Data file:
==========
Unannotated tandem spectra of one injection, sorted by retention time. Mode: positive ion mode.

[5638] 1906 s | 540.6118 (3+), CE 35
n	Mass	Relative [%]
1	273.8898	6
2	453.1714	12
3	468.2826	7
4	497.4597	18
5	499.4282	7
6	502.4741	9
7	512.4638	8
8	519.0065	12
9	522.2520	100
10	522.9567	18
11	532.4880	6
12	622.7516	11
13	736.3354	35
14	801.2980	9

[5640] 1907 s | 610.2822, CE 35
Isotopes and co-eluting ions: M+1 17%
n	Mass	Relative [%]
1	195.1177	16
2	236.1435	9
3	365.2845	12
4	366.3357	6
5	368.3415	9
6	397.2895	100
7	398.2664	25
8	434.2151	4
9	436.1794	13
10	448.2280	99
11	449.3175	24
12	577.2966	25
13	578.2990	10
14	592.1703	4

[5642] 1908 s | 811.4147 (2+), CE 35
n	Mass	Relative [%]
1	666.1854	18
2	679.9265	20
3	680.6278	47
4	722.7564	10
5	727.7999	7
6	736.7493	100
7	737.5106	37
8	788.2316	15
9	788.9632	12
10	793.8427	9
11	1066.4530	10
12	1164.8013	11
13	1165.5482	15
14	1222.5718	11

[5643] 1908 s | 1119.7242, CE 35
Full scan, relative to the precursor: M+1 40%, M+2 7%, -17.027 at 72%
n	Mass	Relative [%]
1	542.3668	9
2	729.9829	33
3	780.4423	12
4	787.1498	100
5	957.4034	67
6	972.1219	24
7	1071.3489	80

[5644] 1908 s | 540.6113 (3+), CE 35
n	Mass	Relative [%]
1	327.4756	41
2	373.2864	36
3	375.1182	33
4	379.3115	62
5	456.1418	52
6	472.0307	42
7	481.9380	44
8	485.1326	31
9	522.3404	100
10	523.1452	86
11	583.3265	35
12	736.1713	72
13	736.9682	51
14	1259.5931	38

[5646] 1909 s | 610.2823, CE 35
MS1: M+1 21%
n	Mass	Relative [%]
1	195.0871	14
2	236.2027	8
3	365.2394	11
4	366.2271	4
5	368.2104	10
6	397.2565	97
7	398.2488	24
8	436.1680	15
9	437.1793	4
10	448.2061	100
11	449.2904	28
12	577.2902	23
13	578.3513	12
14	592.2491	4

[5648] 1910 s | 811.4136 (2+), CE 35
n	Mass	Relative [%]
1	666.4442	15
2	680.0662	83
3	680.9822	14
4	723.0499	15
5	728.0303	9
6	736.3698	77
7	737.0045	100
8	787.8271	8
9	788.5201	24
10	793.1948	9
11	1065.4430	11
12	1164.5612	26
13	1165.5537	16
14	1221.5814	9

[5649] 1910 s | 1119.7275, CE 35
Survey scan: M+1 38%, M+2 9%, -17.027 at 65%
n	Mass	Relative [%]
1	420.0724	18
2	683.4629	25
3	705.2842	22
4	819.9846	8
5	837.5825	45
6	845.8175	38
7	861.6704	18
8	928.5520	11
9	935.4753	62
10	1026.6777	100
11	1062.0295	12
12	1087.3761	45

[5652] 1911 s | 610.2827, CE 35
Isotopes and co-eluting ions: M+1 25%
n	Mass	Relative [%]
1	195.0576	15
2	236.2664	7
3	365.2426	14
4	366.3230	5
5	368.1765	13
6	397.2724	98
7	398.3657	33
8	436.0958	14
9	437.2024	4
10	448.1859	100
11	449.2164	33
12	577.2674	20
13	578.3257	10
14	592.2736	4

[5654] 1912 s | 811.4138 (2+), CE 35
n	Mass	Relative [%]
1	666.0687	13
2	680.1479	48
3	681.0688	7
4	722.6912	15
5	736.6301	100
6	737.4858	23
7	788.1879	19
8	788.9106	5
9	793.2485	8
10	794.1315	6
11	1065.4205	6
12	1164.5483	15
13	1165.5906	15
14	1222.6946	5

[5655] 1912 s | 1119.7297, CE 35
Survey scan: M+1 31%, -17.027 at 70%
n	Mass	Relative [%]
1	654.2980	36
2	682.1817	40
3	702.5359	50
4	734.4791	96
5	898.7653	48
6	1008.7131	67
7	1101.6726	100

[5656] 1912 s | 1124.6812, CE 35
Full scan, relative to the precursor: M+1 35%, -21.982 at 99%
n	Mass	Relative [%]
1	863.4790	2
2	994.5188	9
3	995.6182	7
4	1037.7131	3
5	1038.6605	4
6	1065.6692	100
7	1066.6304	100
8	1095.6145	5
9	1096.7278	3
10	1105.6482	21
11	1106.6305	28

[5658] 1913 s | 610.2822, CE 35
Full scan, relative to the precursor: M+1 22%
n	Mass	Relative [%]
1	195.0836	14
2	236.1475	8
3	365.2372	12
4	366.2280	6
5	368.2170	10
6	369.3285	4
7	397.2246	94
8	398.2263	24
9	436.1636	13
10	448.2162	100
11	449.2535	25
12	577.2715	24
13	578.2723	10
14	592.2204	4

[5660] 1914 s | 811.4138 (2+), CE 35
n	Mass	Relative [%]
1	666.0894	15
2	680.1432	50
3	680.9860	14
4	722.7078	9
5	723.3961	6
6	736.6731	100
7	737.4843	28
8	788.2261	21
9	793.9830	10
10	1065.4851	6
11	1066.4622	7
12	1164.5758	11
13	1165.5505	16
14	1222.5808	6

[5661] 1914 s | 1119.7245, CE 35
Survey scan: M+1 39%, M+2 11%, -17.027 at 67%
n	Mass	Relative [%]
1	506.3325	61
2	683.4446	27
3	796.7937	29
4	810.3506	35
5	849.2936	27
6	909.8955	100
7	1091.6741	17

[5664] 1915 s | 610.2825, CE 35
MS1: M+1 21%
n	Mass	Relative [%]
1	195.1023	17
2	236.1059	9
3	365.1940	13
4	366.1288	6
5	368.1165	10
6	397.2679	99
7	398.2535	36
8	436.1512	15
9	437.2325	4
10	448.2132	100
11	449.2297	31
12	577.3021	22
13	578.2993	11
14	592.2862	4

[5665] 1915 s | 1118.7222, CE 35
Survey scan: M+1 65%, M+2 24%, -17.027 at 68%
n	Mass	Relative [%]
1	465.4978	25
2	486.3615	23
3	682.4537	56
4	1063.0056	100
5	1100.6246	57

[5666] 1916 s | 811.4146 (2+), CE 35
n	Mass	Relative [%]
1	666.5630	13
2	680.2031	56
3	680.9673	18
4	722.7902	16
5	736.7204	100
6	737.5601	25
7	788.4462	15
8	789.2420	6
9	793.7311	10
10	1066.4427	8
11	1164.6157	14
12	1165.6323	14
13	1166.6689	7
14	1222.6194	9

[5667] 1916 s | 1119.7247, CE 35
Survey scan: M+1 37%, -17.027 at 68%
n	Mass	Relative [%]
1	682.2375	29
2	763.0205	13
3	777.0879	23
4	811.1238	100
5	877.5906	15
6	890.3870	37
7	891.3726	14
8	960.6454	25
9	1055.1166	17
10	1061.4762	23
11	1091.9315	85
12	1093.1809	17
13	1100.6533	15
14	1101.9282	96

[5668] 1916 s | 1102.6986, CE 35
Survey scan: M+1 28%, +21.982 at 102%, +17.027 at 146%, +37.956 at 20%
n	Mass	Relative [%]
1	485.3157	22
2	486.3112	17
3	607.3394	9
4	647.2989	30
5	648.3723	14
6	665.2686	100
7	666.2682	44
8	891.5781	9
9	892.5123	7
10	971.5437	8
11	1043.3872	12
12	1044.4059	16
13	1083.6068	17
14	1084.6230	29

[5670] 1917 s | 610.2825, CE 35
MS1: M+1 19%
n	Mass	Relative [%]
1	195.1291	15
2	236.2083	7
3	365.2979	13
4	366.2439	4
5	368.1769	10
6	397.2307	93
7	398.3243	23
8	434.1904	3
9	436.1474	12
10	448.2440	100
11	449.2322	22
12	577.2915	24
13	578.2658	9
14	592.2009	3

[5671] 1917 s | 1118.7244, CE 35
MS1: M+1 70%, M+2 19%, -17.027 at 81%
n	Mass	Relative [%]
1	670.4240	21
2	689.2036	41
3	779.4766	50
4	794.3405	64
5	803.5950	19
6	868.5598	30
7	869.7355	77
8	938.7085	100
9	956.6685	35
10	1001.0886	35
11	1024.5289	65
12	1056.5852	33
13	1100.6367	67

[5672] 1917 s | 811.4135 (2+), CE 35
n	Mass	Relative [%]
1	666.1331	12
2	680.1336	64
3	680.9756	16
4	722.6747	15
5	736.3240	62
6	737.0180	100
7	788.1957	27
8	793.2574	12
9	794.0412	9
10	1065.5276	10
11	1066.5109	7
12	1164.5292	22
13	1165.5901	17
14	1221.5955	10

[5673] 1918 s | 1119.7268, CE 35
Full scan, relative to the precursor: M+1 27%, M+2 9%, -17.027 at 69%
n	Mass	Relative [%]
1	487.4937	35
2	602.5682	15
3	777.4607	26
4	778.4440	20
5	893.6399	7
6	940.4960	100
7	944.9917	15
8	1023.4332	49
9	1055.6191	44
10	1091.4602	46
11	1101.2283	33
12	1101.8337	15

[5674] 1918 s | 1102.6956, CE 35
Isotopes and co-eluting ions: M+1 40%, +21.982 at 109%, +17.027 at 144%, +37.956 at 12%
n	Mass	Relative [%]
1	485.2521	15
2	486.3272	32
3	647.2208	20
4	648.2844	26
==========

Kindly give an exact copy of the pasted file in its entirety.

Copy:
Unannotated tandem spectra of one injection, sorted by retention time. Mode: positive ion mode.

[5638] 1906 s | 540.6118 (3+), CE 35
n	Mass	Relative [%]
1	273.8898	6
2	453.1714	12
3	468.2826	7
4	497.4597	18
5	499.4282	7
6	502.4741	9
7	512.4638	8
8	519.0065	12
9	522.2520	100
10	522.9567	18
11	532.4880	6
12	622.7516	11
13	736.3354	35
14	801.2980	9

[5640] 1907 s | 610.2822, CE 35
Isotopes and co-eluting ions: M+1 17%
n	Mass	Relative [%]
1	195.1177	16
2	236.1435	9
3	365.2845	12
4	366.3357	6
5	368.3415	9
6	397.2895	100
7	398.2664	25
8	434.2151	4
9	436.1794	13
10	448.2280	99
11	449.3175	24
12	577.2966	25
13	578.2990	10
14	592.1703	4

[5642] 1908 s | 811.4147 (2+), CE 35
n	Mass	Relative [%]
1	666.1854	18
2	679.9265	20
3	680.6278	47
4	722.7564	10
5	727.7999	7
6	736.7493	100
7	737.5106	37
8	788.2316	15
9	788.9632	12
10	793.8427	9
11	1066.4530	10
12	1164.8013	11
13	1165.5482	15
14	1222.5718	11

[5643] 1908 s | 1119.7242, CE 35
Full scan, relative to the precursor: M+1 40%, M+2 7%, -17.027 at 72%
n	Mass	Relative [%]
1	542.3668	9
2	729.9829	33
3	780.4423	12
4	787.1498	100
5	957.4034	67
6	972.1219	24
7	1071.3489	80

[5644] 1908 s | 540.6113 (3+), CE 35
n	Mass	Relative [%]
1	327.4756	41
2	373.2864	36
3	375.1182	33
4	379.3115	62
5	456.1418	52
6	472.0307	42
7	481.9380	44
8	485.1326	31
9	522.3404	100
10	523.1452	86
11	583.3265	35
12	736.1713	72
13	736.9682	51
14	1259.5931	38

[5646] 1909 s | 610.2823, CE 35
MS1: M+1 21%
n	Mass	Relative [%]
1	195.0871	14
2	236.2027	8
3	365.2394	11
4	366.2271	4
5	368.2104	10
6	397.2565	97
7	398.2488	24
8	436.1680	15
9	437.1793	4
10	448.2061	100
11	449.2904	28
12	577.2902	23
13	578.3513	12
14	592.2491	4

[5648] 1910 s | 811.4136 (2+), CE 35
n	Mass	Relative [%]
1	666.4442	15
2	680.0662	83
3	680.9822	14
4	723.0499	15
5	728.0303	9
6	736.3698	77
7	737.0045	100
8	787.8271	8
9	788.5201	24
10	793.1948	9
11	1065.4430	11
12	1164.5612	26
13	1165.5537	16
14	1221.5814	9

[5649] 1910 s | 1119.7275, CE 35
Survey scan: M+1 38%, M+2 9%, -17.027 at 65%
n	Mass	Relative [%]
1	420.0724	18
2	683.4629	25
3	705.2842	22
4	819.9846	8
5	837.5825	45
6	845.8175	38
7	861.6704	18
8	928.5520	11
9	935.4753	62
10	1026.6777	100
11	1062.0295	12
12	1087.3761	45

[5652] 1911 s | 610.2827, CE 35
Isotopes and co-eluting ions: M+1 25%
n	Mass	Relative [%]
1	195.0576	15
2	236.2664	7
3	365.2426	14
4	366.3230	5
5	368.1765	13
6	397.2724	98
7	398.3657	33
8	436.0958	14
9	437.2024	4
10	448.1859	100
11	449.2164	33
12	577.2674	20
13	578.3257	10
14	592.2736	4

[5654] 1912 s | 811.4138 (2+), CE 35
n	Mass	Relative [%]
1	666.0687	13
2	680.1479	48
3	681.0688	7
4	722.6912	15
5	736.6301	100
6	737.4858	23
7	788.1879	19
8	788.9106	5
9	793.2485	8
10	794.1315	6
11	1065.4205	6
12	1164.5483	15
13	1165.5906	15
14	1222.6946	5

[5655] 1912 s | 1119.7297, CE 35
Survey scan: M+1 31%, -17.027 at 70%
n	Mass	Relative [%]
1	654.2980	36
2	682.1817	40
3	702.5359	50
4	734.4791	96
5	898.7653	48
6	1008.7131	67
7	1101.6726	100

[5656] 1912 s | 1124.6812, CE 35
Full scan, relative to the precursor: M+1 35%, -21.982 at 99%
n	Mass	Relative [%]
1	863.4790	2
2	994.5188	9
3	995.6182	7
4	1037.7131	3
5	1038.6605	4
6	1065.6692	100
7	1066.6304	100
8	1095.6145	5
9	1096.7278	3
10	1105.6482	21
11	1106.6305	28

[5658] 1913 s | 610.2822, CE 35
Full scan, relative to the precursor: M+1 22%
n	Mass	Relative [%]
1	195.0836	14
2	236.1475	8
3	365.2372	12
4	366.2280	6
5	368.2170	10
6	369.3285	4
7	397.2246	94
8	398.2263	24
9	436.1636	13
10	448.2162	100
11	449.2535	25
12	577.2715	24
13	578.2723	10
14	592.2204	4

[5660] 1914 s | 811.4138 (2+), CE 35
n	Mass	Relative [%]
1	666.0894	15
2	680.1432	50
3	680.9860	14
4	722.7078	9
5	723.3961	6
6	736.6731	100
7	737.4843	28
8	788.2261	21
9	793.9830	10
10	1065.4851	6
11	1066.4622	7
12	1164.5758	11
13	1165.5505	16
14	1222.5808	6

[5661] 1914 s | 1119.7245, CE 35
Survey scan: M+1 39%, M+2 11%, -17.027 at 67%
n	Mass	Relative [%]
1	506.3325	61
2	683.4446	27
3	796.7937	29
4	810.3506	35
5	849.2936	27
6	909.8955	100
7	1091.6741	17

[5664] 1915 s | 610.2825, CE 35
MS1: M+1 21%
n	Mass	Relative [%]
1	195.1023	17
2	236.1059	9
3	365.1940	13
4	366.1288	6
5	368.1165	10
6	397.2679	99
7	398.2535	36
8	436.1512	15
9	437.2325	4
10	448.2132	100
11	449.2297	31
12	577.3021	22
13	578.2993	11
14	592.2862	4

[5665] 1915 s | 1118.7222, CE 35
Survey scan: M+1 65%, M+2 24%, -17.027 at 68%
n	Mass	Relative [%]
1	465.4978	25
2	486.3615	23
3	682.4537	56
4	1063.0056	100
5	1100.6246	57

[5666] 1916 s | 811.4146 (2+), CE 35
n	Mass	Relative [%]
1	666.5630	13
2	680.2031	56
3	680.9673	18
4	722.7902	16
5	736.7204	100
6	737.5601	25
7	788.4462	15
8	789.2420	6
9	793.7311	10
10	1066.4427	8
11	1164.6157	14
12	1165.6323	14
13	1166.6689	7
14	1222.6194	9

[5667] 1916 s | 1119.7247, CE 35
Survey scan: M+1 37%, -17.027 at 68%
n	Mass	Relative [%]
1	682.2375	29
2	763.0205	13
3	777.0879	23
4	811.1238	100
5	877.5906	15
6	890.3870	37
7	891.3726	14
8	960.6454	25
9	1055.1166	17
10	1061.4762	23
11	1091.9315	85
12	1093.1809	17
13	1100.6533	15
14	1101.9282	96

[5668] 1916 s | 1102.6986, CE 35
Survey scan: M+1 28%, +21.982 at 102%, +17.027 at 146%, +37.956 at 20%
n	Mass	Relative [%]
1	485.3157	22
2	486.3112	17
3	607.3394	9
4	647.2989	30
5	648.3723	14
6	665.2686	100
7	666.2682	44
8	891.5781	9
9	892.5123	7
10	971.5437	8
11	1043.3872	12
12	1044.4059	16
13	1083.6068	17
14	1084.6230	29

[5670] 1917 s | 610.2825, CE 35
MS1: M+1 19%
n	Mass	Relative [%]
1	195.1291	15
2	236.2083	7
3	365.2979	13
4	366.2439	4
5	368.1769	10
6	397.2307	93
7	398.3243	23
8	434.1904	3
9	436.1474	12
10	448.2440	100
11	449.2322	22
12	577.2915	24
13	578.2658	9
14	592.2009	3

[5671] 1917 s | 1118.7244, CE 35
MS1: M+1 70%, M+2 19%, -17.027 at 81%
n	Mass	Relative [%]
1	670.4240	21
2	689.2036	41
3	779.4766	50
4	794.3405	64
5	803.5950	19
6	868.5598	30
7	869.7355	77
8	938.7085	100
9	956.6685	35
10	1001.0886	35
11	1024.5289	65
12	1056.5852	33
13	1100.6367	67

[5672] 1917 s | 811.4135 (2+), CE 35
n	Mass	Relative [%]
1	666.1331	12
2	680.1336	64
3	680.9756	16
4	722.6747	15
5	736.3240	62
6	737.0180	100
7	788.1957	27
8	793.2574	12
9	794.0412	9
10	1065.5276	10
11	1066.5109	7
12	1164.5292	22
13	1165.5901	17
14	1221.5955	10

[5673] 1918 s | 1119.7268, CE 35
Full scan, relative to the precursor: M+1 27%, M+2 9%, -17.027 at 69%
n	Mass	Relative [%]
1	487.4937	35
2	602.5682	15
3	777.4607	26
4	778.4440	20
5	893.6399	7
6	940.4960	100
7	944.9917	15
8	1023.4332	49
9	1055.6191	44
10	1091.4602	46
11	1101.2283	33
12	1101.8337	15

[5674] 1918 s | 1102.6956, CE 35
Isotopes and co-eluting ions: M+1 40%, +21.982 at 109%, +17.027 at 144%, +37.956 at 12%
n	Mass	Relative [%]
1	485.2521	15
2	486.3272	32
3	647.2208	20
4	648.2844	26